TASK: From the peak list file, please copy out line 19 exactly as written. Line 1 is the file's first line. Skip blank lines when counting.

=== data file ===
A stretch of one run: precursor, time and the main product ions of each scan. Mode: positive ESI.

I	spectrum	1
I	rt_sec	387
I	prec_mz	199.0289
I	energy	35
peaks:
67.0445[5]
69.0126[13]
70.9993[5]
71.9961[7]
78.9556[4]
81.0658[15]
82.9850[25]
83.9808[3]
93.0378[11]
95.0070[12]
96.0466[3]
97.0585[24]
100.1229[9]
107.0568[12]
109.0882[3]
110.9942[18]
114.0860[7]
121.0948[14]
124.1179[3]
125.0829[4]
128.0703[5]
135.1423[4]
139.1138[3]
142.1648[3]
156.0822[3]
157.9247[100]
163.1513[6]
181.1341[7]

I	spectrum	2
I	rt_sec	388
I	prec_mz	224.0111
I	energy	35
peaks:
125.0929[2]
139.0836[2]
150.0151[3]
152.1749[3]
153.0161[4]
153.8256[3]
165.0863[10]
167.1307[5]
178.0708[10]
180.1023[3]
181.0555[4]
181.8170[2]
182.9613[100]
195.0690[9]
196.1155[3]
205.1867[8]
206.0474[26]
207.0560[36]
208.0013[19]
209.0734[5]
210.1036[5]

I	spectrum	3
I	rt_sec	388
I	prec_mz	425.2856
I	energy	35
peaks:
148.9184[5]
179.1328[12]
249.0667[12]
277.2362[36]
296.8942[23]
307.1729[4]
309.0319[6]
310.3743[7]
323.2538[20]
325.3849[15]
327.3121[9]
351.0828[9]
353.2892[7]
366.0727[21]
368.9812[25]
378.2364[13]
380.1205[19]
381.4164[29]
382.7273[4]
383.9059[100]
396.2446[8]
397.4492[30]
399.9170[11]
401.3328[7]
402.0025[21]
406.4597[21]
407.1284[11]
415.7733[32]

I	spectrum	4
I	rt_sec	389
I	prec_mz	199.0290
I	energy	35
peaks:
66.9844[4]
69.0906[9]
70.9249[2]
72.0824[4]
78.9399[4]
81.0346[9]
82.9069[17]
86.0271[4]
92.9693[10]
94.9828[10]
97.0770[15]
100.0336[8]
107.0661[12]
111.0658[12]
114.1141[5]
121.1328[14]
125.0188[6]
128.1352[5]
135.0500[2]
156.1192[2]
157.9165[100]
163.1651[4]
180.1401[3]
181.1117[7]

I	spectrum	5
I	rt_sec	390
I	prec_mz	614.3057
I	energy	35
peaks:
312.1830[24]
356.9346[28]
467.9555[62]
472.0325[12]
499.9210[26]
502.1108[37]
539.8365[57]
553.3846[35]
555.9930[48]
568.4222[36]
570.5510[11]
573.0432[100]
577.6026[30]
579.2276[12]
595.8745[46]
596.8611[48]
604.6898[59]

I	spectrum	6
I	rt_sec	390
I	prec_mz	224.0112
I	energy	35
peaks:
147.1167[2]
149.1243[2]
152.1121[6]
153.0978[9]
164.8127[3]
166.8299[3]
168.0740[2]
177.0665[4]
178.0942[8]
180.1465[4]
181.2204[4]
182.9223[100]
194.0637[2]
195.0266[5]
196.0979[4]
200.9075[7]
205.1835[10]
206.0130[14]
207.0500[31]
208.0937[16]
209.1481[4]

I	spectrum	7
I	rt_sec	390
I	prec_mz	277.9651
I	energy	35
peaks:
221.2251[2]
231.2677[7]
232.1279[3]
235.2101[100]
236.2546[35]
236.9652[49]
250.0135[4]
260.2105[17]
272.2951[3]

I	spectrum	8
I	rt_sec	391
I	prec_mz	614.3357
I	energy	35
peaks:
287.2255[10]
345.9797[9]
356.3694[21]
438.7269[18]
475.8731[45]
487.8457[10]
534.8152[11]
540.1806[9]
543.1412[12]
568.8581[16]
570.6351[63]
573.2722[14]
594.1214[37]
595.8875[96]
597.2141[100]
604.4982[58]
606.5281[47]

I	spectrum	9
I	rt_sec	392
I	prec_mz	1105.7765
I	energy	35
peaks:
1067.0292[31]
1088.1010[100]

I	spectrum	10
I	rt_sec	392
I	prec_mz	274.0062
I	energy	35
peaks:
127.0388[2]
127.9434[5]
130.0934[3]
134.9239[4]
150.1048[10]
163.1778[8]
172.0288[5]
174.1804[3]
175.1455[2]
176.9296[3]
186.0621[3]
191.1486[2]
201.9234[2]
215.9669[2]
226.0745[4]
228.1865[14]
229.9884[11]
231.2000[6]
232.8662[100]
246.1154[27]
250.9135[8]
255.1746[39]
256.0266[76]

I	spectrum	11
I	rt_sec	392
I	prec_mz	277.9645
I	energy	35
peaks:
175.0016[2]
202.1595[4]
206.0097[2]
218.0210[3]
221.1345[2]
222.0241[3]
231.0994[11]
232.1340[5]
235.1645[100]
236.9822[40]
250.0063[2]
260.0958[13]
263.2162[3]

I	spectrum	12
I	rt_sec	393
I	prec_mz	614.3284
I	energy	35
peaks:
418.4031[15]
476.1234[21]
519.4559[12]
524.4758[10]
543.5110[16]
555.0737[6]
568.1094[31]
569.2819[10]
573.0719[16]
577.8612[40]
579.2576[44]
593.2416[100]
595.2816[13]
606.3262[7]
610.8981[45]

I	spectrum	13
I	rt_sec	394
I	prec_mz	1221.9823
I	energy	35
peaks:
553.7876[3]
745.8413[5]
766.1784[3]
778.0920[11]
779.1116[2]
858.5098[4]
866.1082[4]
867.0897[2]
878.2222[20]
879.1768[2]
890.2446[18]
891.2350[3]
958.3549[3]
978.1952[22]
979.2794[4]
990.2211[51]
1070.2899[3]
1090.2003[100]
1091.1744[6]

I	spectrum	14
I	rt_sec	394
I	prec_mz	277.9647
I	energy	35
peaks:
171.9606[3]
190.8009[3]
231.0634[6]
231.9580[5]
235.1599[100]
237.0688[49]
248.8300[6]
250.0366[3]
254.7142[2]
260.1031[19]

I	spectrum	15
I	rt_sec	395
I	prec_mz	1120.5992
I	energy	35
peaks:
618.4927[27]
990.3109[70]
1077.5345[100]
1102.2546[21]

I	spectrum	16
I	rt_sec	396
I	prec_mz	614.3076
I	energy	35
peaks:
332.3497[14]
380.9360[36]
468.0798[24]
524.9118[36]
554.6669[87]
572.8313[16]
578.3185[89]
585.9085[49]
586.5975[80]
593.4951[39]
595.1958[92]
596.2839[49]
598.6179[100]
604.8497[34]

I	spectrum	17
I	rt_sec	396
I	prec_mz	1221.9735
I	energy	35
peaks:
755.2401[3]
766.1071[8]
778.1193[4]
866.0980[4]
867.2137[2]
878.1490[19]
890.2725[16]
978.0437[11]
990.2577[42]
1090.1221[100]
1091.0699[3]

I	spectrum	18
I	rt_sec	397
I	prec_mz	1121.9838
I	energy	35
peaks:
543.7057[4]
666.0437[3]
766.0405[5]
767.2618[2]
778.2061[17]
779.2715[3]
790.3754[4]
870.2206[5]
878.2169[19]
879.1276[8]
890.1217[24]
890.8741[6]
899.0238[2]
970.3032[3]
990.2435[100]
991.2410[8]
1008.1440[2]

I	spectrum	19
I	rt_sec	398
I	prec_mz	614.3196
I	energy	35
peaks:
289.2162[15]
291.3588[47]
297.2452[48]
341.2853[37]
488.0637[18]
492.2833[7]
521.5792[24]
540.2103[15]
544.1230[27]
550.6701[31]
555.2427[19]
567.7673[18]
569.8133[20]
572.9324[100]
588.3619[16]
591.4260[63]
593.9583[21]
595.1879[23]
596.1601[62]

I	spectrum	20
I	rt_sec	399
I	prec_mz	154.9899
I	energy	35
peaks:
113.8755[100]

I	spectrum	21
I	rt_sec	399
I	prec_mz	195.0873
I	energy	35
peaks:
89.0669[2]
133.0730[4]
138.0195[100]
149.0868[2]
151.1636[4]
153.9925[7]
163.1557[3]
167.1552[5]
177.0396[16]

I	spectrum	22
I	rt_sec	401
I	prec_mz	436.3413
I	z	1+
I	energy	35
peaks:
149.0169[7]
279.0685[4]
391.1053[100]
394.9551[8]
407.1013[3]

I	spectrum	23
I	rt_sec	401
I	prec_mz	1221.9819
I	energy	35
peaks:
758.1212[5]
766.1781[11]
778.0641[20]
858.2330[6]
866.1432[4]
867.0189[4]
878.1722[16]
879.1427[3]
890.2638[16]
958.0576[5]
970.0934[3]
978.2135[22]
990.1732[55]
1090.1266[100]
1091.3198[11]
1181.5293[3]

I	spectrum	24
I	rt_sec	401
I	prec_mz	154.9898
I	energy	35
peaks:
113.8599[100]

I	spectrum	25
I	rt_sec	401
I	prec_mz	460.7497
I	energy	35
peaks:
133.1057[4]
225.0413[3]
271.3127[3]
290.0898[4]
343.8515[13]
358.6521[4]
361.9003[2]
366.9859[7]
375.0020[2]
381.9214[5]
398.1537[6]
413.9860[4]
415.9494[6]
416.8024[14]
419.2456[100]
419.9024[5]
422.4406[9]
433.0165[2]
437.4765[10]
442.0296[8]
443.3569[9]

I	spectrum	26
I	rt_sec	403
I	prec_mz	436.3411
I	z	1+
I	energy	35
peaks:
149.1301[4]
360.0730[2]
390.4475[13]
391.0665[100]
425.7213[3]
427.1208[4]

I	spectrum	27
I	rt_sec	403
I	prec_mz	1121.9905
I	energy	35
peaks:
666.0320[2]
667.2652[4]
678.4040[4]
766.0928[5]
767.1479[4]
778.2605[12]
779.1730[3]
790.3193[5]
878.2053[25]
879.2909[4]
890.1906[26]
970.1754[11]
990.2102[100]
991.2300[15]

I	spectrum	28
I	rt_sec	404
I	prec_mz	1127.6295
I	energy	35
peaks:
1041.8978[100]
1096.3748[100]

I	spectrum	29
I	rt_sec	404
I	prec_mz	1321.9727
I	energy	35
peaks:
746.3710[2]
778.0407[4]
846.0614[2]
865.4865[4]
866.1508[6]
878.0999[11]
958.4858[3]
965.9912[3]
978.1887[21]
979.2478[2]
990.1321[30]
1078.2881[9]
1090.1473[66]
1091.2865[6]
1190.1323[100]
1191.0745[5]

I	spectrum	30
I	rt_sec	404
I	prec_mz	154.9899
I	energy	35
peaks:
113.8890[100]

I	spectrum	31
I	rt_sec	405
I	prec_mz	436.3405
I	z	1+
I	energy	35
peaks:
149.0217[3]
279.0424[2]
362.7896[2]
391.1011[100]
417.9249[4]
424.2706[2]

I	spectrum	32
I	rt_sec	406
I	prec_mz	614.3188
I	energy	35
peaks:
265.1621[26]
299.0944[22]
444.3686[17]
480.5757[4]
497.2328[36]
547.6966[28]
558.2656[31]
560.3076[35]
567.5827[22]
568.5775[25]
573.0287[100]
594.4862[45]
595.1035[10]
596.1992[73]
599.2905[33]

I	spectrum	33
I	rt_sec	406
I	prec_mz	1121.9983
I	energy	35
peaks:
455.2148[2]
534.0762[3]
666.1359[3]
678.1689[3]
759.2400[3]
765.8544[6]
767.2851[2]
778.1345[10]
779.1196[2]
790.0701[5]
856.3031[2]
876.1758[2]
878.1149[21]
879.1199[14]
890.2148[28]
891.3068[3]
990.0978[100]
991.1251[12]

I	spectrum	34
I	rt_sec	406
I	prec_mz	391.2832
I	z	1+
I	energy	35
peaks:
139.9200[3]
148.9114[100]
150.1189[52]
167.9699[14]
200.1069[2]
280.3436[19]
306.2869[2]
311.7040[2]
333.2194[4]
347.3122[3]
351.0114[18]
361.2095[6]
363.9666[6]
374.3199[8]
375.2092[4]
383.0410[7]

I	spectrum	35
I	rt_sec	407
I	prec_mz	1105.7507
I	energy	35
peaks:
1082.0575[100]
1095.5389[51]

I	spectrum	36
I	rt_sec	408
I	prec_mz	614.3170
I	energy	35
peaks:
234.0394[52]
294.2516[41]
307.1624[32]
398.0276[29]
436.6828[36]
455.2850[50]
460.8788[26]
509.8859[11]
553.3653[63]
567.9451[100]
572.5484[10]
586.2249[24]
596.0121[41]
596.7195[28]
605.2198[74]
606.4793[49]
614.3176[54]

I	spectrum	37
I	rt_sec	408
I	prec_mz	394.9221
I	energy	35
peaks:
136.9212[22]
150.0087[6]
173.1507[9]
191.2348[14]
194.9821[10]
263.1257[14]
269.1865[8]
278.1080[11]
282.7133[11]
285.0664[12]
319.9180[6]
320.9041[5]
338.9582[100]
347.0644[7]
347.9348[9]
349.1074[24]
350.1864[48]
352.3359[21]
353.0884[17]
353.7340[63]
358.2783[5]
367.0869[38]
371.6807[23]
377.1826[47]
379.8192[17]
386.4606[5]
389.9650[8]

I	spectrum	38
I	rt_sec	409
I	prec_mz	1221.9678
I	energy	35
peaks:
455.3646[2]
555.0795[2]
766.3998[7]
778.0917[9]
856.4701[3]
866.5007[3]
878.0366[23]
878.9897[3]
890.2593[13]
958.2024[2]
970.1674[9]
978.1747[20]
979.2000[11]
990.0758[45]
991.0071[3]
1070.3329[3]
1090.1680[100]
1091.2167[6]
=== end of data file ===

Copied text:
100.1229[9]